Even though the royals already open their Christmas gifts a little earlier than many families, Prince George can't even wait that long. In a 2016 interview, Prince William revealed that George has a habit of sneaking his presents away from the tree to open them early—something that both Will and his late mother, Princess Diana, did as well.
Instead of exchanging pricey gifts, the members of the royal family give each other gag gifts instead. One year, Kate reportedly gave Harry a "Grow Your Own Girlfriend" kit.
And this isn't just a tradition among the younger generation of royals. According to The Sun, "Prince Charles’s favorite-ever gift is reportedly a white leather toilet seat from Princess Anne, which he found so comfy that it now travels with him on his overseas tours."
According to the royal family's official website, "all members of The Royal Household will receive Christmas presents from The Queen and Her Majesty will personally hand out presents to some members of The Royal Household at Buckingham Palace and at Windsor Castle. Continuing the tradition from her father, King George VI and her grandfather, George V—The Queen also gives Christmas puddings to her staff. About 1500 Christmas puddings paid for by The Queen (through the Privy Purse) are distributed to staff throughout the Palaces, staff in the Court Post Office and Palace police. Each pudding is accompanied by a greeting card from The Queen and The Duke of Edinburgh."
According to the Queen's former personal chef, Darren McGrady, the entire royal family is required to gather at 3pm on Christmas Day to watch the Queen's annual Christmas address together.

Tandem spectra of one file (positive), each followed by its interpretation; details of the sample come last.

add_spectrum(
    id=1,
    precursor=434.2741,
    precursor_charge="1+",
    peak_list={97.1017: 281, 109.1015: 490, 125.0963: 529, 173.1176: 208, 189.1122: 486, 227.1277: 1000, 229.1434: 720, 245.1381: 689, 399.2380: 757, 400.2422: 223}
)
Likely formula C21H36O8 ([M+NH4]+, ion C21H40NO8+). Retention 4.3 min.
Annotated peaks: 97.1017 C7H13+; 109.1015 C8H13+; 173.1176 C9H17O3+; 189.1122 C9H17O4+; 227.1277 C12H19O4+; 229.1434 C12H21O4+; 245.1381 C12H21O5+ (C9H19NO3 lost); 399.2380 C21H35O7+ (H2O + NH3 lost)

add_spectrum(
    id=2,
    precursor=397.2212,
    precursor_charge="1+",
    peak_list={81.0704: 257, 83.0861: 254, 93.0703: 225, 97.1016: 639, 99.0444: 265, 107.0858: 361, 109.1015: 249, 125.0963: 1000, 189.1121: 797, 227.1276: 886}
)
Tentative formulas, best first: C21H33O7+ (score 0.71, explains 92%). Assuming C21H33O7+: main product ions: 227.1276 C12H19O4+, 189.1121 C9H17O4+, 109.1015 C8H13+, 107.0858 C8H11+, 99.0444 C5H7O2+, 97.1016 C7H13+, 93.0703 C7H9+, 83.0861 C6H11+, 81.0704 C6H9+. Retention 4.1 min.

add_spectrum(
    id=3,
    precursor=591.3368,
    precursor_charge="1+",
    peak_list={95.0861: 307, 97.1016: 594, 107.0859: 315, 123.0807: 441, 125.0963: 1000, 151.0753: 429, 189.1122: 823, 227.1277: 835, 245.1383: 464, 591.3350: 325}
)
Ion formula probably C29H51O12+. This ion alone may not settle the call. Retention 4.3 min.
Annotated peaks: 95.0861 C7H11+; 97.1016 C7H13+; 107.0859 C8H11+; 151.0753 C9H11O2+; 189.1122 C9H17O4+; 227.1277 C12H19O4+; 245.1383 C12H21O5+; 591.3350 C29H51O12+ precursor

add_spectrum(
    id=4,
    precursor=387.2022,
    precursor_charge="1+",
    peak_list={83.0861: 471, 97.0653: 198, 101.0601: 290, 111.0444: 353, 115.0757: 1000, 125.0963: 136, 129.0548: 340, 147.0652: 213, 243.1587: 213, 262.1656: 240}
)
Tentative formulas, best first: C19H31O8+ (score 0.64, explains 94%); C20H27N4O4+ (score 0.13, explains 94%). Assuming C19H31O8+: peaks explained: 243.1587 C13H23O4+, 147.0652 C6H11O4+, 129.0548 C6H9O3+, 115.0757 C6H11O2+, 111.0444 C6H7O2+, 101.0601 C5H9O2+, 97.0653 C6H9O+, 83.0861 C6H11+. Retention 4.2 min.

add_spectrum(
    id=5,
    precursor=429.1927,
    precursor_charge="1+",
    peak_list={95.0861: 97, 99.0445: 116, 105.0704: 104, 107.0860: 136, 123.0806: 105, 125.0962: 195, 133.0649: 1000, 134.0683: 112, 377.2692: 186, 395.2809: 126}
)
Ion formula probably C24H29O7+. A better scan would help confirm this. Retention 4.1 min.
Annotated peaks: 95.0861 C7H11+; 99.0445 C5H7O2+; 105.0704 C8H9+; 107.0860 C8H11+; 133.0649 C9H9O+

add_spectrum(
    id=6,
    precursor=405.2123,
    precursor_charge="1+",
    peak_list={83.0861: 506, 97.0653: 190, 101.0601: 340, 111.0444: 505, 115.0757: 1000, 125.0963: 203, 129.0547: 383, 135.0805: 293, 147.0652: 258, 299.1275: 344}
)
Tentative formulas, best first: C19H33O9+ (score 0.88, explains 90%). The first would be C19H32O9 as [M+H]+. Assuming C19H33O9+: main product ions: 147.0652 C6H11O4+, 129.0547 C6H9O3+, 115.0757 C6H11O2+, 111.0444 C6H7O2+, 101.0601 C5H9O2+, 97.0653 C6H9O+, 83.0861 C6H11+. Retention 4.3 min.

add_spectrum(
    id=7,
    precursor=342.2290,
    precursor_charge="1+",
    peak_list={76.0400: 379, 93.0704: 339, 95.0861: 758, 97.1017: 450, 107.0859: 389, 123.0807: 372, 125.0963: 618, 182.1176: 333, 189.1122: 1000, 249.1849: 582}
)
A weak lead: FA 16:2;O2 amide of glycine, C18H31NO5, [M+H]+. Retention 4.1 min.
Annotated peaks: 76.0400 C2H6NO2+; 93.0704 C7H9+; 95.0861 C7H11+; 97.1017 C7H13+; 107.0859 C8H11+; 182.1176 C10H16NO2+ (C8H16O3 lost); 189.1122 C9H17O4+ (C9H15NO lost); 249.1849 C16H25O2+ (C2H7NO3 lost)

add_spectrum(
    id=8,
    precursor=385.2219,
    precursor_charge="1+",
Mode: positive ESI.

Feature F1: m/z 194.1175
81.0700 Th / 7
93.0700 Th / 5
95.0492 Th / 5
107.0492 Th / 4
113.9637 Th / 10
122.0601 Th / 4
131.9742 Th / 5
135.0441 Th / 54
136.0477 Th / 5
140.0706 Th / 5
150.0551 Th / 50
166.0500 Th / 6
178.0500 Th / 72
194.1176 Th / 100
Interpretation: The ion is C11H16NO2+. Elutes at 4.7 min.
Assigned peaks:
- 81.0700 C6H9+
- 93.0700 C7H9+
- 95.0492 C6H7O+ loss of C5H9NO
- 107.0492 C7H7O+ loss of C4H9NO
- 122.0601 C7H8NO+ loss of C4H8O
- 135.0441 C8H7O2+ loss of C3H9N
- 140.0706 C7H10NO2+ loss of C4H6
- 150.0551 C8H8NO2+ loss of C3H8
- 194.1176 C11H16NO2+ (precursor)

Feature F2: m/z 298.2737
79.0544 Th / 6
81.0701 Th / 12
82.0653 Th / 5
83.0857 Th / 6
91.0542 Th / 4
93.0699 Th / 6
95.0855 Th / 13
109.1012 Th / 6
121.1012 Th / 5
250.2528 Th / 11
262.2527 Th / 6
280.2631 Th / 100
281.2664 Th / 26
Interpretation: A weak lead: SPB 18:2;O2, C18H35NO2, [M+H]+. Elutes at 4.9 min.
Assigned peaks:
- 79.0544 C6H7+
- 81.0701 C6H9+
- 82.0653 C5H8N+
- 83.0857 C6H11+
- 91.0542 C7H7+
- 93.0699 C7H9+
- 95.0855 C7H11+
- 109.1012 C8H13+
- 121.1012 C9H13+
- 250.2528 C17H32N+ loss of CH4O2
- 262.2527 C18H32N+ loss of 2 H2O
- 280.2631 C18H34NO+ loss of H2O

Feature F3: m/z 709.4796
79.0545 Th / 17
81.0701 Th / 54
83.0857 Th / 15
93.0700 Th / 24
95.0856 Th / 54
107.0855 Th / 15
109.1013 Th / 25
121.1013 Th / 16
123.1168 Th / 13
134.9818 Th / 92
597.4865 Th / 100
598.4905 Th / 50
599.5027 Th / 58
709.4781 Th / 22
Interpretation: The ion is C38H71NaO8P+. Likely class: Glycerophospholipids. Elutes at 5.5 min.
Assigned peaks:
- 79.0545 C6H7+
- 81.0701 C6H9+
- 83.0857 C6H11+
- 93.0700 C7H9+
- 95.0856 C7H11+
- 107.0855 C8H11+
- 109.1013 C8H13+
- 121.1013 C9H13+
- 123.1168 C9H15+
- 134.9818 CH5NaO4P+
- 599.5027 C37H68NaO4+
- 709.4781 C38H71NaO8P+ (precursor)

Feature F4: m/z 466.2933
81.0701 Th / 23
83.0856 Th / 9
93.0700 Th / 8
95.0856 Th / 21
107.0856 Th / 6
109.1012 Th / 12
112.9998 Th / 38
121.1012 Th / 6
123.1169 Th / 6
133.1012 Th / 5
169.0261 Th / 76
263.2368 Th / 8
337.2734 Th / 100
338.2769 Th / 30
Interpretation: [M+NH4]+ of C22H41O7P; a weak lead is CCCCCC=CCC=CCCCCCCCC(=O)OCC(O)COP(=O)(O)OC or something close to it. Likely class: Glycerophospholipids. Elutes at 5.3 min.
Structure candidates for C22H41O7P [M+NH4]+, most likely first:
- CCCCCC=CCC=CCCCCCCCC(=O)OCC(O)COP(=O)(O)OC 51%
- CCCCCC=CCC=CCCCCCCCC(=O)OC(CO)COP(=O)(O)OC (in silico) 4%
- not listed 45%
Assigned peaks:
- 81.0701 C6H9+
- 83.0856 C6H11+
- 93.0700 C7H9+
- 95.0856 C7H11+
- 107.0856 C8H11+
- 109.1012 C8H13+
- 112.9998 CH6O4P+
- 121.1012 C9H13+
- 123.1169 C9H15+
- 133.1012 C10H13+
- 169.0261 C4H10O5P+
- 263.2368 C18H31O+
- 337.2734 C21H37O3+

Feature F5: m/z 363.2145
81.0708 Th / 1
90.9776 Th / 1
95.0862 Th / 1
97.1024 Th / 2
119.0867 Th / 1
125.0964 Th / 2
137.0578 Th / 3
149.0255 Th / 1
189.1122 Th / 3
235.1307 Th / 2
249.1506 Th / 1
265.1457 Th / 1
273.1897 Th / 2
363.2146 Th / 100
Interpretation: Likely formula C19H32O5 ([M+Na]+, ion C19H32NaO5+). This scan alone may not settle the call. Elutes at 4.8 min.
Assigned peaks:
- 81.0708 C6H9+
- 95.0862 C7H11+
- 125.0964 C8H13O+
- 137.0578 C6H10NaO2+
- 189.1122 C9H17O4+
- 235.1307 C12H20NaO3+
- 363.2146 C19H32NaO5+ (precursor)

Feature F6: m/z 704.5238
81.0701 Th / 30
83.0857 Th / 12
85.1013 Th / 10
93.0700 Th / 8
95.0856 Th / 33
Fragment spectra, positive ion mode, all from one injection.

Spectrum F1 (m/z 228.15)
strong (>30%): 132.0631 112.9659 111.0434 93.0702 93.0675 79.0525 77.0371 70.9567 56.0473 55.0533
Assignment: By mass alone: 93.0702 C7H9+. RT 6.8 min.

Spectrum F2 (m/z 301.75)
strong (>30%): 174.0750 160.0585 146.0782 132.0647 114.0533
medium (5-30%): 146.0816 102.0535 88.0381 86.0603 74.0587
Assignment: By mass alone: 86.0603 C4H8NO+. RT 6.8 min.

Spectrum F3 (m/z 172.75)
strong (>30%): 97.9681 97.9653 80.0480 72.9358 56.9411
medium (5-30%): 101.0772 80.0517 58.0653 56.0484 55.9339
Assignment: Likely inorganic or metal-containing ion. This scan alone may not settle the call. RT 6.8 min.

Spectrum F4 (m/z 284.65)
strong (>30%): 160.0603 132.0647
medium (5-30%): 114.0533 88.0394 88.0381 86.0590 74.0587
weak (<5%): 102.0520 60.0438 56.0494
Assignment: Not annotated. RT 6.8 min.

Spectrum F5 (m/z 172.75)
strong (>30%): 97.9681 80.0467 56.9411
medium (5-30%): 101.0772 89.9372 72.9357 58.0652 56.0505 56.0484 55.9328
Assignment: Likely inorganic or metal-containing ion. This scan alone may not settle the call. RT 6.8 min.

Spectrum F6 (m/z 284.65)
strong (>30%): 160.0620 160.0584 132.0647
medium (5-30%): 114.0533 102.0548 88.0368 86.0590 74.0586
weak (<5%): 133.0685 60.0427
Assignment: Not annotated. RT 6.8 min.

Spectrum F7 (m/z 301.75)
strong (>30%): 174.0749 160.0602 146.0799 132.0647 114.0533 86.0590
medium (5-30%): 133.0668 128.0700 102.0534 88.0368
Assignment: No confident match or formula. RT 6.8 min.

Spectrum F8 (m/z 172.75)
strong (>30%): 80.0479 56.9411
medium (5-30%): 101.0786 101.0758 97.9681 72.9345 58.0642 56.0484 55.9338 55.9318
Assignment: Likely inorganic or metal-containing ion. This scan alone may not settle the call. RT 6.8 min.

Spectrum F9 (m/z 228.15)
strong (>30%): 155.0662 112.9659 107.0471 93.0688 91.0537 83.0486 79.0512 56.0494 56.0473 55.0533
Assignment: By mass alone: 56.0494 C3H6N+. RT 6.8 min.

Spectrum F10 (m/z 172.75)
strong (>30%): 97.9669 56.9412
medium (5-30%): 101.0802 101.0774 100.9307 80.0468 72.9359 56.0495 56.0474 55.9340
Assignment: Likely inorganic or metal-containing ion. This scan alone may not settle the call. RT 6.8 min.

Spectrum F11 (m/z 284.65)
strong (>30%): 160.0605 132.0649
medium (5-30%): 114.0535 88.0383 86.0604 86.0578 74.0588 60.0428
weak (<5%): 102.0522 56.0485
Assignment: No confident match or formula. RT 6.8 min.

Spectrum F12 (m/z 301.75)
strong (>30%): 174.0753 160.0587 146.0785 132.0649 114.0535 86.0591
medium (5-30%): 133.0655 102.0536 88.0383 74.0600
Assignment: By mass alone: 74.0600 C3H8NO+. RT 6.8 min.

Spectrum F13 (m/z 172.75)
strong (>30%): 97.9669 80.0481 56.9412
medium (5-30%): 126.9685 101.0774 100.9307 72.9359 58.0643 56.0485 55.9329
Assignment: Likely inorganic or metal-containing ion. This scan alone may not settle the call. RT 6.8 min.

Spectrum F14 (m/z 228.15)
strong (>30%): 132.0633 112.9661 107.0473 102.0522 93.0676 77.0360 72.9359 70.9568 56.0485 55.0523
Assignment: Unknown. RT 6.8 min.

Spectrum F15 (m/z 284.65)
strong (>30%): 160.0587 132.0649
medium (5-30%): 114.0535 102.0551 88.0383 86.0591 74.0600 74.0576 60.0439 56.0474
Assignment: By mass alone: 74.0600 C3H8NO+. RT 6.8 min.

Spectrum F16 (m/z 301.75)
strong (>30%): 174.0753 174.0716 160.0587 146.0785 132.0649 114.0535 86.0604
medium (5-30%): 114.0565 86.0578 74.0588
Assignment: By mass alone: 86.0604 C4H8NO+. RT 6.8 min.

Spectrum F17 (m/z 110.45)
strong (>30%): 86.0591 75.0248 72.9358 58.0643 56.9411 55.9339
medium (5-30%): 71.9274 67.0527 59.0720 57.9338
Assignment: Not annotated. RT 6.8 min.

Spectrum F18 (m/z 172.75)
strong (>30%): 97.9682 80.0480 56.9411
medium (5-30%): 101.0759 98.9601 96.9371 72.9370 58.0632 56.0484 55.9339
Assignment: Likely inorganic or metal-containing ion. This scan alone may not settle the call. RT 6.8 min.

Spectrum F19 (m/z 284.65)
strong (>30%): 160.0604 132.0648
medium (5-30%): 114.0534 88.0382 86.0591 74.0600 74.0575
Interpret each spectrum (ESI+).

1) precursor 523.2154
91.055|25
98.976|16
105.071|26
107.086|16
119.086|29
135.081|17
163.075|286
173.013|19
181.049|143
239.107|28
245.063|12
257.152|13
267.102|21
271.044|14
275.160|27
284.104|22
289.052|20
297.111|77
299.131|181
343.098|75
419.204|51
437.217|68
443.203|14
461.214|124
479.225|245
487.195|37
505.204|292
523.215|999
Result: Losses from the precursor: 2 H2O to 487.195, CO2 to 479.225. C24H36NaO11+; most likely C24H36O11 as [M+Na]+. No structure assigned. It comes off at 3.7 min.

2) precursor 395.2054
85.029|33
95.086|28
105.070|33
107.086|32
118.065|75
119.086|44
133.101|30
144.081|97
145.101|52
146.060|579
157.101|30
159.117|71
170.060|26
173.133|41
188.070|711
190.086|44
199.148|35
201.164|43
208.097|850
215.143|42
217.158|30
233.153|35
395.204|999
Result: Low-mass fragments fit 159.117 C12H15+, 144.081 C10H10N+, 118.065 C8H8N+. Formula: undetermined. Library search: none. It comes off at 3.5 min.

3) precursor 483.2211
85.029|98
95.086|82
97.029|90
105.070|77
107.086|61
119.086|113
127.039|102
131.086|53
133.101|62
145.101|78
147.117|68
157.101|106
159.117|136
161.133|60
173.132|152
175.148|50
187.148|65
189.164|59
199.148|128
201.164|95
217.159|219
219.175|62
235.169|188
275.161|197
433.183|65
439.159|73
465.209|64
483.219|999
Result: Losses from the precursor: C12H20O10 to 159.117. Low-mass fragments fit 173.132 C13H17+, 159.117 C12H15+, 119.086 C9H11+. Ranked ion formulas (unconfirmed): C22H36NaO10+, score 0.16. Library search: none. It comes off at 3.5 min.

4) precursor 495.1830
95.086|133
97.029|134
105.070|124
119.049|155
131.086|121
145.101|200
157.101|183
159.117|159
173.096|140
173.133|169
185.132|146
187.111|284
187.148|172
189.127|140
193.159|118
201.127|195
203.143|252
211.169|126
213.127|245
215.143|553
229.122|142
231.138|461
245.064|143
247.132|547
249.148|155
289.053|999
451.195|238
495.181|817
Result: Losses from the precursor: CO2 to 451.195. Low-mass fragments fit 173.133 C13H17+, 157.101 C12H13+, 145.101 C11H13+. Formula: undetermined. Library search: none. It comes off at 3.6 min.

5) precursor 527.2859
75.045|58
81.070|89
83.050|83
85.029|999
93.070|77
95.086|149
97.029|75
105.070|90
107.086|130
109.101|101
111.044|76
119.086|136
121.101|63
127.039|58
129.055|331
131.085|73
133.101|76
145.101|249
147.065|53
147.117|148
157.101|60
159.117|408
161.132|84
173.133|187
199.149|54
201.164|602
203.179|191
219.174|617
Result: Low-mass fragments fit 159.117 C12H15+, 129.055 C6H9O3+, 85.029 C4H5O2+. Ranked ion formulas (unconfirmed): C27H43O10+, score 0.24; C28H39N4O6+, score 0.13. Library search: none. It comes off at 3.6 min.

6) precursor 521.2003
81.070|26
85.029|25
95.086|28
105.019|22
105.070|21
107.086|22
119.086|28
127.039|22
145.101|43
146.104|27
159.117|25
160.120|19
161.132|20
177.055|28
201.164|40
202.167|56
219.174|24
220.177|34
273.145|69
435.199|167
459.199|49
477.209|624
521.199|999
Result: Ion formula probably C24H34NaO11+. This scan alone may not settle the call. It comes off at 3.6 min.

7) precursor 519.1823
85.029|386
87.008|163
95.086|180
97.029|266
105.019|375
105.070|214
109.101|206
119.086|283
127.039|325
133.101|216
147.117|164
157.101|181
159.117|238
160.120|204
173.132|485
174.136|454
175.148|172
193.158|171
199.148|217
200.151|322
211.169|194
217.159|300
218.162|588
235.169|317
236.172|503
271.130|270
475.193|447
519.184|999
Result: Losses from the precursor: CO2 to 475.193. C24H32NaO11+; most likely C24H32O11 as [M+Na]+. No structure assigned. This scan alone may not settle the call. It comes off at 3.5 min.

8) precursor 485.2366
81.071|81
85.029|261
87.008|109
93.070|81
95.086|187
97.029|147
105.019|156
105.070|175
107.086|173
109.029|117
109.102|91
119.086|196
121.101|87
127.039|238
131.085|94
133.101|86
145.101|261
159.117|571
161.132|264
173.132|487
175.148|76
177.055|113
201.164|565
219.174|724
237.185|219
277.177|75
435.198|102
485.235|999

The royal family always attends a Christmas morning service at St Mary Magdalene Church. The service is typically 45 minutes.
According to McGrady, alcohol is flowing throughout the family's two-day tradition fest. After church on Christmas day, he told The Daily Mail, "the Queen has a gin and Dubonnet, while Prince Philip has beer. Everyone else will sip a glass of Veuve Clicquot." At Christmas dinner, he says, "the Queen enjoys drinking Gewurztraminer, an aromatic white wine."
Kids are relegated to the nursery for the big Christmas feast—at least until they're old enough to "conduct themselves in the proper manner at the table," according to McGrady.
The dining room at Sandringham has limited seating. According to PopSugar, "Christmas lunch is 24 adults, and children are seated in the nursery." It's a pretty formal occasion, according to the Telegraph, "with the men wearing black tie suits and the woman wearing gowns, expensive jewelery, and tiaras."
The highlight of the menu is roast turkey, traditionally from local butcher Scoles in Dersingham, and the royal family's Christmas pudding, which is prepared a year in advance to give it time to mature, apparently.
"All the Royals are remarkably disciplined with food. Most simply graze," McGrady says.
According to McGrady, the men are eager to get out of the house the day after Christmas and get up early to go shooting. The women in the royal family, on the other hand, typically stay behind, but join the guys at a cottage on the estate for a hot lunch of beef bourguignon, or venison stew, with mashed potatoes, braised red cabbage and apple pie.